We may find some other aspects that caused the situation we are in today. The article “The university in the epoch of digital reason: Fast knowledge in the circuits of cybernetic capitalism” by Michael Peters, a New Zealand  researcher,  is worth paying attention to. Just like the Frankfurt School philosophers, he believes that in the 20th century, speed became more than just a parameter to measure changes of something. It turned into one of the most important characteristics of capitalism, which obstructs “mechanisms of reaching understanding”. In the digital age, speed has become a separate sociocultural phenomenon and a parameter of management that changes all social practices, including science, research, and education. Cybernetics rules not only technologies and production of goods, but production of knowledge as well.

According to Peters, cybernetics or “fast capitalism” with its current digital and information technologies, scalability, global influence, and agility emasculates university systems, connecting them with electronic schemes that are based on mathematical algorithms. These schemes are, primarily,  the basis for joint scientific and research projects carried out by universities. Universities become the key players in national ecosystems. Competitiveness there depends on the speed with which scientific knowledge can be generated, commercialized, and transferred into production of goods for the global market. The government tries to increase the speed, suggesting to universities to be more entrepreneurial, so universities will demand less and less financial support from the state. And the government is very creative in this regard, as it makes universities compete for the budgets. In fact, universities of today have two basic options: either to participate in the endless race for money in exchange for producing and commercializing knowledge, or to refuse to participate in this race, stop competing, and rest in peace.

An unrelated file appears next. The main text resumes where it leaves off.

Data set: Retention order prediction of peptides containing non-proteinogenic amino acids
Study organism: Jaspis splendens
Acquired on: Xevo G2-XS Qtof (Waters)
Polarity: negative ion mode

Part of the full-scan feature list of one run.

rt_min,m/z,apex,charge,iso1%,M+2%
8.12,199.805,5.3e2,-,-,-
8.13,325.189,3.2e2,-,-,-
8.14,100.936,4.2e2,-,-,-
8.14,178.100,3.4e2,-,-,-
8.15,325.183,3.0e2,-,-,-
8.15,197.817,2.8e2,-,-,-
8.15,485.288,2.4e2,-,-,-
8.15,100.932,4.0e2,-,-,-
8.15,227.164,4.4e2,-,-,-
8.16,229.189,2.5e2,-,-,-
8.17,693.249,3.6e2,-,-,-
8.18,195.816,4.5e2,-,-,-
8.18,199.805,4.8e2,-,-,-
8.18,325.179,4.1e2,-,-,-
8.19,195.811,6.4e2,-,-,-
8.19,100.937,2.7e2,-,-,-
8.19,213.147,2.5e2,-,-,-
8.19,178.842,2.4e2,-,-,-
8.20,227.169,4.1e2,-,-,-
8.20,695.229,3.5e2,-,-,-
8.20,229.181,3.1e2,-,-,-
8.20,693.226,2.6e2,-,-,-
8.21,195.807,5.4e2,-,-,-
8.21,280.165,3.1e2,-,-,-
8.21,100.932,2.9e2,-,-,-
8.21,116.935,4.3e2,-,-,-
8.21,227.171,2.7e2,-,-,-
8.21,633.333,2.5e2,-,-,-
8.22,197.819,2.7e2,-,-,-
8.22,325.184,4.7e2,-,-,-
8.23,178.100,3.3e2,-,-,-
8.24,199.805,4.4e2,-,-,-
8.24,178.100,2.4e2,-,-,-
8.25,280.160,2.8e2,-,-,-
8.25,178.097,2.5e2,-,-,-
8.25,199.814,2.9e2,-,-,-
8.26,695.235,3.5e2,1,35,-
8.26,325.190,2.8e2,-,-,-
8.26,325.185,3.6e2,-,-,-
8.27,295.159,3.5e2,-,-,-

- However, cybernetic capitalism does not only “take” from universities, but also “gives” them tools to generate new knowledge. For example, the number of publications in lists of references used to be limited by the speed of “manual” translation. Now we have the google translator that has facilitated the process and broken new grounds for research.